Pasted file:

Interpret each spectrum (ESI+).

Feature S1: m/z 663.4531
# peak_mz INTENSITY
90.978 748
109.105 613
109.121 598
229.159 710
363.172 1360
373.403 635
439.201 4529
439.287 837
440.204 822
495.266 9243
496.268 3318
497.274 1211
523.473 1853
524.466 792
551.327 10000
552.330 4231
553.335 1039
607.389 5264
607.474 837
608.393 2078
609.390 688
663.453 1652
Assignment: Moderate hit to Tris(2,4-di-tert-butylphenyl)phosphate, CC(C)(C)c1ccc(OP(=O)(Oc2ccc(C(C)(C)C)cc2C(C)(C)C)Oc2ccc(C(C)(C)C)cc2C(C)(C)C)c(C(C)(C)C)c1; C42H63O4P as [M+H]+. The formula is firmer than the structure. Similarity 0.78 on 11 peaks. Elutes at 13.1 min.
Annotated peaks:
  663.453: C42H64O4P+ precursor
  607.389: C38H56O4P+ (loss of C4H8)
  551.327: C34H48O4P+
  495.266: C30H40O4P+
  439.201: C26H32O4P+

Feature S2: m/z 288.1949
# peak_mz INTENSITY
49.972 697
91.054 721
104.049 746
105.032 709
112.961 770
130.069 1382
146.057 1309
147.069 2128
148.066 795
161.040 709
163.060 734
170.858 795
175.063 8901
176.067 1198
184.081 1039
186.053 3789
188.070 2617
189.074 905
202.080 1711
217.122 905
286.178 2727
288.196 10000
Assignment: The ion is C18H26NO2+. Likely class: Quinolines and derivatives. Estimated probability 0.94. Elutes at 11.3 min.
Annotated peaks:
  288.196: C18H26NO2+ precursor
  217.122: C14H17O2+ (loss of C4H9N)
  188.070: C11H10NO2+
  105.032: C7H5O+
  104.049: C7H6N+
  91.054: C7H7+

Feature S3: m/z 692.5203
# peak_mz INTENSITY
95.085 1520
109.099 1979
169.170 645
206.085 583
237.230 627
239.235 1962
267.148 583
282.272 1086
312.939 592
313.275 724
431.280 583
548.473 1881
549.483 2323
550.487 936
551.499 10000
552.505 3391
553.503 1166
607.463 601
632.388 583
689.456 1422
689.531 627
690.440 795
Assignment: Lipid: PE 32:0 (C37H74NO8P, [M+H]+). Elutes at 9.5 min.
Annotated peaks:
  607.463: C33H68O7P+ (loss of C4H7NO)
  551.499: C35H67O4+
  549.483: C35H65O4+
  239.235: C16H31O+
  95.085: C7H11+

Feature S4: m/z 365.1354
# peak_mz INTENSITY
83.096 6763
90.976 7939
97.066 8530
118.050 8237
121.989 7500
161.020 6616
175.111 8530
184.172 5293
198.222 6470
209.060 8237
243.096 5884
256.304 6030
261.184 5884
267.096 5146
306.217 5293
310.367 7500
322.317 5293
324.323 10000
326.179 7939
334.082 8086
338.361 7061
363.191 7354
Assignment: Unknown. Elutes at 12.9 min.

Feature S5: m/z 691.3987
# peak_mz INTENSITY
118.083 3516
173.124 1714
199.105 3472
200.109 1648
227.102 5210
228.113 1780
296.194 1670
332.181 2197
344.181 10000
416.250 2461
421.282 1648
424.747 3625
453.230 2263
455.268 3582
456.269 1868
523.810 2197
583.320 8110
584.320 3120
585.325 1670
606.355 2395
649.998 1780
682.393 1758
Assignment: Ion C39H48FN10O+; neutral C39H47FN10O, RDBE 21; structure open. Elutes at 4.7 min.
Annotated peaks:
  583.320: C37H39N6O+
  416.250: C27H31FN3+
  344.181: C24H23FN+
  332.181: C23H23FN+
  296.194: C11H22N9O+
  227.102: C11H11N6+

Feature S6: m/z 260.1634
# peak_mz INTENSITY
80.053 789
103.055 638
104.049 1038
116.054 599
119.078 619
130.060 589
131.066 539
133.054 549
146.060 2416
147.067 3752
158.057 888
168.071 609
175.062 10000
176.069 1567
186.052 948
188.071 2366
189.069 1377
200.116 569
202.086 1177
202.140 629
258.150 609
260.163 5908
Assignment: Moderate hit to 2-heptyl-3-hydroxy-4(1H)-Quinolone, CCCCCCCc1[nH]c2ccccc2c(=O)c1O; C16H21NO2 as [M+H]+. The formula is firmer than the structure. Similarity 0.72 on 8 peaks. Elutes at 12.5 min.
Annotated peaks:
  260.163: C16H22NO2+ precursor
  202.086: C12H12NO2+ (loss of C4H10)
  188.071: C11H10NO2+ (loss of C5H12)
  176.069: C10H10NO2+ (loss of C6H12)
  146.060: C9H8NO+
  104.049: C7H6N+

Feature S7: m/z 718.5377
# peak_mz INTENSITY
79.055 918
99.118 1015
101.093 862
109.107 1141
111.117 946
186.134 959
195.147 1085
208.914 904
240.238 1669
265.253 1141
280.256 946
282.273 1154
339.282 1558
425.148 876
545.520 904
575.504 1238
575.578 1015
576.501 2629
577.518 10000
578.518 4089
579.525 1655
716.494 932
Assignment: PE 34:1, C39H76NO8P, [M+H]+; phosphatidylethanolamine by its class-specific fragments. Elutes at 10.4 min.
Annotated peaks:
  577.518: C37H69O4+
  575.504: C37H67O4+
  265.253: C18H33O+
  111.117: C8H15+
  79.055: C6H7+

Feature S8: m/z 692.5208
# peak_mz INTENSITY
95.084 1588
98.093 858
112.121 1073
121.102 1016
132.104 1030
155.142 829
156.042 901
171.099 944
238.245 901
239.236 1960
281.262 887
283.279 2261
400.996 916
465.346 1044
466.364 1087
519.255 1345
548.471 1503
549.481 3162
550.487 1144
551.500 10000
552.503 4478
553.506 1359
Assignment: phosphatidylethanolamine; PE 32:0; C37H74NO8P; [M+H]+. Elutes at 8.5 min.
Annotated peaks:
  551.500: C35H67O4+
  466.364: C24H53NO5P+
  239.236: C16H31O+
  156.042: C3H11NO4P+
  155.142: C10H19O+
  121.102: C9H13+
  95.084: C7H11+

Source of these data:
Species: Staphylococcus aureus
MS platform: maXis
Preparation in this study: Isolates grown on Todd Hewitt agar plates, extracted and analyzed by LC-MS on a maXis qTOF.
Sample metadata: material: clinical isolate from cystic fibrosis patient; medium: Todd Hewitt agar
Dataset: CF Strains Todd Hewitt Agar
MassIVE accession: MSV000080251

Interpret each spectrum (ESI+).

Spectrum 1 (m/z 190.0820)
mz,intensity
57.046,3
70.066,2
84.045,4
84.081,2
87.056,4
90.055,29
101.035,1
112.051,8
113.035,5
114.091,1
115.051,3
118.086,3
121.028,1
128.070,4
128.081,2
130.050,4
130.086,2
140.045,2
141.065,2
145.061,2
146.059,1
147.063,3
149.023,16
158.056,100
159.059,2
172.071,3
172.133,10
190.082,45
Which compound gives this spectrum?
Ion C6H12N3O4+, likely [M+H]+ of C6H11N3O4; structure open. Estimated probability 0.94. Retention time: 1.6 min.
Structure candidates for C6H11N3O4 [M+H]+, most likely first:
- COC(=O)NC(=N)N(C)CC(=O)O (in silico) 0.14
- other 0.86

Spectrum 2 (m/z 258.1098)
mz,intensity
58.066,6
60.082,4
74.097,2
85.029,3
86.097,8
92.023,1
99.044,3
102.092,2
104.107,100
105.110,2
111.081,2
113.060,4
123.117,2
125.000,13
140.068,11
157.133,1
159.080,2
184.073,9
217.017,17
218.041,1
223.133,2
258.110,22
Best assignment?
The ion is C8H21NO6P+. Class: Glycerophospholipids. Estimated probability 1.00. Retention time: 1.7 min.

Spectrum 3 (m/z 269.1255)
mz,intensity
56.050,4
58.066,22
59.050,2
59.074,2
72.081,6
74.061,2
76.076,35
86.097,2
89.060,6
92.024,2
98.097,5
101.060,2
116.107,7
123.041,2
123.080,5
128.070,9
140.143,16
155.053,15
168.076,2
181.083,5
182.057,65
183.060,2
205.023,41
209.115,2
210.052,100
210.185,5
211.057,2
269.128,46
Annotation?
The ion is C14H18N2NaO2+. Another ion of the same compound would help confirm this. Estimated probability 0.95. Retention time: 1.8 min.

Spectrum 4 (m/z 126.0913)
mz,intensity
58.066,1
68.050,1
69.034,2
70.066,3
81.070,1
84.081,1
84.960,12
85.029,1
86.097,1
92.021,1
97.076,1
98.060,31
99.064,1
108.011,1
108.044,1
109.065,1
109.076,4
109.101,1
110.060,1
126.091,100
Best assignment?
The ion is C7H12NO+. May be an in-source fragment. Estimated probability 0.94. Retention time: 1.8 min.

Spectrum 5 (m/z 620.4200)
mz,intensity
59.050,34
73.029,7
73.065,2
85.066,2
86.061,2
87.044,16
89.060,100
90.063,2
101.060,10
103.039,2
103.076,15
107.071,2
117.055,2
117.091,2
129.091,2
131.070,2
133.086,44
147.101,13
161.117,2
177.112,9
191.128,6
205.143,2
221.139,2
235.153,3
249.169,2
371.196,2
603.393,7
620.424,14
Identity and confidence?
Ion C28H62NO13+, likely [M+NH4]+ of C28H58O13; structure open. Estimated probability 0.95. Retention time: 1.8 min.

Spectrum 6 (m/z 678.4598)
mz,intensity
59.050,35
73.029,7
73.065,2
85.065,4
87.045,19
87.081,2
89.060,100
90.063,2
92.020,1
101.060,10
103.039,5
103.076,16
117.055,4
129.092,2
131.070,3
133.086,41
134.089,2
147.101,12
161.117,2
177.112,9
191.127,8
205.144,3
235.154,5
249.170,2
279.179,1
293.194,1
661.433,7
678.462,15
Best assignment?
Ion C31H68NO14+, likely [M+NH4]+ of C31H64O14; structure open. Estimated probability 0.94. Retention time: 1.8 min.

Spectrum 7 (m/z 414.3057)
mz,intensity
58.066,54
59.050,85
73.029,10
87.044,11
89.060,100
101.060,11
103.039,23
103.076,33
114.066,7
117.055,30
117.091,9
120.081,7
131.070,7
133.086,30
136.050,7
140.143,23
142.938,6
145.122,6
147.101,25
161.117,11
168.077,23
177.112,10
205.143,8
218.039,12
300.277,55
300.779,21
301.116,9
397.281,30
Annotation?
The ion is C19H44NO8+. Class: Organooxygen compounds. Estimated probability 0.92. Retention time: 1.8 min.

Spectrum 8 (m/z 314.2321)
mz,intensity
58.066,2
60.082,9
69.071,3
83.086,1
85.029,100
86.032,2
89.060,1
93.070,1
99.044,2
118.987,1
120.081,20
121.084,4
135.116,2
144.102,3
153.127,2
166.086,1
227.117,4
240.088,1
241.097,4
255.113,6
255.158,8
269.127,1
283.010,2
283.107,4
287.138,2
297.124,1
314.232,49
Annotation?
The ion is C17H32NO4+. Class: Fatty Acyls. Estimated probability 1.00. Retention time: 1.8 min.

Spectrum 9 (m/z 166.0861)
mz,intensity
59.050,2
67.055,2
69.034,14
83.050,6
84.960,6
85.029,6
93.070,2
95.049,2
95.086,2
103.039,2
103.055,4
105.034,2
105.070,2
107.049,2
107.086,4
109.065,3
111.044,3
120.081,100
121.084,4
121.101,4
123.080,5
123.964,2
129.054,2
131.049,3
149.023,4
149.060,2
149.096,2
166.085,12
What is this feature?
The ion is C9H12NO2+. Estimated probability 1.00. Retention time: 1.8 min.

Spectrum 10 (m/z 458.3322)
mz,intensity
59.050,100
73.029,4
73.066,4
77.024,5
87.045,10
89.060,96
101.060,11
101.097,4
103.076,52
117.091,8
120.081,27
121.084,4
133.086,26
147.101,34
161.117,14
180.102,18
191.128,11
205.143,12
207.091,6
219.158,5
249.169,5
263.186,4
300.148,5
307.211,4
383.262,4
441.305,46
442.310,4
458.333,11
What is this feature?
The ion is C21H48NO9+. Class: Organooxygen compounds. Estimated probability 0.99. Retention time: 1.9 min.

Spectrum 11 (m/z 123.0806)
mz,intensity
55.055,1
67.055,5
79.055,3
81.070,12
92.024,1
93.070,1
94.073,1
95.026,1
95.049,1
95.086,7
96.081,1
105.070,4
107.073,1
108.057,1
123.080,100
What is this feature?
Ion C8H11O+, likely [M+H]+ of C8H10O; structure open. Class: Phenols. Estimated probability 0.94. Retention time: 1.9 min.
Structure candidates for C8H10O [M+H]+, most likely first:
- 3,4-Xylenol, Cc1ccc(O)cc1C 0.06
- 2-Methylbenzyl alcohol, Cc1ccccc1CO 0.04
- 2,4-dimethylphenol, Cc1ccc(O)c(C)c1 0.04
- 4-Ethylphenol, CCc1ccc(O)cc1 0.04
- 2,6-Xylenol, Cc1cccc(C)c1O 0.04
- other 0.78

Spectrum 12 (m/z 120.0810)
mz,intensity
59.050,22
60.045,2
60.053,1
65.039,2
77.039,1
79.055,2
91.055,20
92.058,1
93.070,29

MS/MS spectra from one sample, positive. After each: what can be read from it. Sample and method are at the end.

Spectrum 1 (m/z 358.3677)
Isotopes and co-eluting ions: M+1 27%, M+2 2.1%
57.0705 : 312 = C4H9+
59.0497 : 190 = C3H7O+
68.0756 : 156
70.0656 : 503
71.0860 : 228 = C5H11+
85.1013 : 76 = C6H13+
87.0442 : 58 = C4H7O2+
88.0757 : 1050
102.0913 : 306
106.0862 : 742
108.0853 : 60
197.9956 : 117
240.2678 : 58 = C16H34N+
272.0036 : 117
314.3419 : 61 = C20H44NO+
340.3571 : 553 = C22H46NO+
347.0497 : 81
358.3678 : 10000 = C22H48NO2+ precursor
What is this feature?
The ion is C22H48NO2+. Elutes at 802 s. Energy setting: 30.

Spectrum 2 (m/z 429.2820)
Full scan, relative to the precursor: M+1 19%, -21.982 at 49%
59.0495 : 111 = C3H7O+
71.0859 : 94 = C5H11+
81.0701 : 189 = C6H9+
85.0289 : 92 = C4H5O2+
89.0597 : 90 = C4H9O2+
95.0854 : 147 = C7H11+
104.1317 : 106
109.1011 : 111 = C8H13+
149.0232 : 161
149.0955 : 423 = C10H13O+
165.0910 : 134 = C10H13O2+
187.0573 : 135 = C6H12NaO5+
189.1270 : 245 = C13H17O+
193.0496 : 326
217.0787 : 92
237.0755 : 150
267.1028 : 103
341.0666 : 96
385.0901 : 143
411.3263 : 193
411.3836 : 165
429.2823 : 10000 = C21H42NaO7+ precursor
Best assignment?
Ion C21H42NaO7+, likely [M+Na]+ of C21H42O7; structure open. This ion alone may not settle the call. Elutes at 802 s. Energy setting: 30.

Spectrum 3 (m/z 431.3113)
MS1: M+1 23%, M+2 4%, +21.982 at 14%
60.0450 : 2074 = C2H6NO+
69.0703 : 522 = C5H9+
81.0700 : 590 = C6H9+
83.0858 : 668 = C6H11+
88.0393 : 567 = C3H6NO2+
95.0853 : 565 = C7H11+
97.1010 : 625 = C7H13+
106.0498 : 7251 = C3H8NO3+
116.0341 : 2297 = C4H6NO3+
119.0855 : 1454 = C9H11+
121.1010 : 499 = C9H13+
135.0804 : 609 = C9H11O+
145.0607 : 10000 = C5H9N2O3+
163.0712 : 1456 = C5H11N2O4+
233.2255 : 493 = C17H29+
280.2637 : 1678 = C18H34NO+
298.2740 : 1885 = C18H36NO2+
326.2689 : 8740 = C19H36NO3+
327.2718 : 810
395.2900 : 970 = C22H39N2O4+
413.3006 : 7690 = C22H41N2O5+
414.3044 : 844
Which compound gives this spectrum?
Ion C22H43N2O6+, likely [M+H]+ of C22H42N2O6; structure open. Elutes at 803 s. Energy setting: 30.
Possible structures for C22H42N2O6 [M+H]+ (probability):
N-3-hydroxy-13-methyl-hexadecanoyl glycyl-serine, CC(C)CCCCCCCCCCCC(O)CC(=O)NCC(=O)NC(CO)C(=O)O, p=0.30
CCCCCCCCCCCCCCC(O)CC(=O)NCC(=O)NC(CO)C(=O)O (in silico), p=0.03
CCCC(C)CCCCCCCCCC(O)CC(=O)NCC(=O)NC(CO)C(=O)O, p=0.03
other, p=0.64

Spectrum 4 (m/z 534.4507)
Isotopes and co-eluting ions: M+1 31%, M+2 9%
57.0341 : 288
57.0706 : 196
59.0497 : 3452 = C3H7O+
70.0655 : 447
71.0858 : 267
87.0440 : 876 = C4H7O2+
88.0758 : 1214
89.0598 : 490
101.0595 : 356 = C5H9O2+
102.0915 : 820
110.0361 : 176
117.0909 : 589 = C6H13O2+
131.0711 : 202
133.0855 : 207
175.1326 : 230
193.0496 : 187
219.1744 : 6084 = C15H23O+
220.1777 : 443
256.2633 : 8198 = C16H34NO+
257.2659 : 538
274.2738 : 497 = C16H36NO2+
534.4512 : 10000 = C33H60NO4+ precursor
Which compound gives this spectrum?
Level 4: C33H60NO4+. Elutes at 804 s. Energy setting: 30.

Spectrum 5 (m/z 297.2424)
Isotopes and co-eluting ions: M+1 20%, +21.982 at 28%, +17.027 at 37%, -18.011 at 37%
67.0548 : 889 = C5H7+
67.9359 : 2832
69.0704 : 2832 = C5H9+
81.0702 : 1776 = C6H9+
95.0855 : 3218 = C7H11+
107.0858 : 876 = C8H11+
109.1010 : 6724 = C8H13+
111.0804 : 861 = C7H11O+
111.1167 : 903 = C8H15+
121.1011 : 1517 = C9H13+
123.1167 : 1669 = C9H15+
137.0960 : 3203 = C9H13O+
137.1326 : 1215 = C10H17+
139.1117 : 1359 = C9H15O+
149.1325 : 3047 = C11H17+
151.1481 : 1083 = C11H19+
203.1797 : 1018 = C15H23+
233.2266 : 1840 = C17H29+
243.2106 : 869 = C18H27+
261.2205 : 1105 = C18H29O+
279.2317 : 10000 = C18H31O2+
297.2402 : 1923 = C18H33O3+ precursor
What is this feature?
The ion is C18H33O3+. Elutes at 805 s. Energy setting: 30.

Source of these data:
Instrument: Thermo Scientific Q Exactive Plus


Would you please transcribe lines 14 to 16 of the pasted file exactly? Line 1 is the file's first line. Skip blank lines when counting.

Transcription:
496.268 3318
497.274 1211
523.473 1853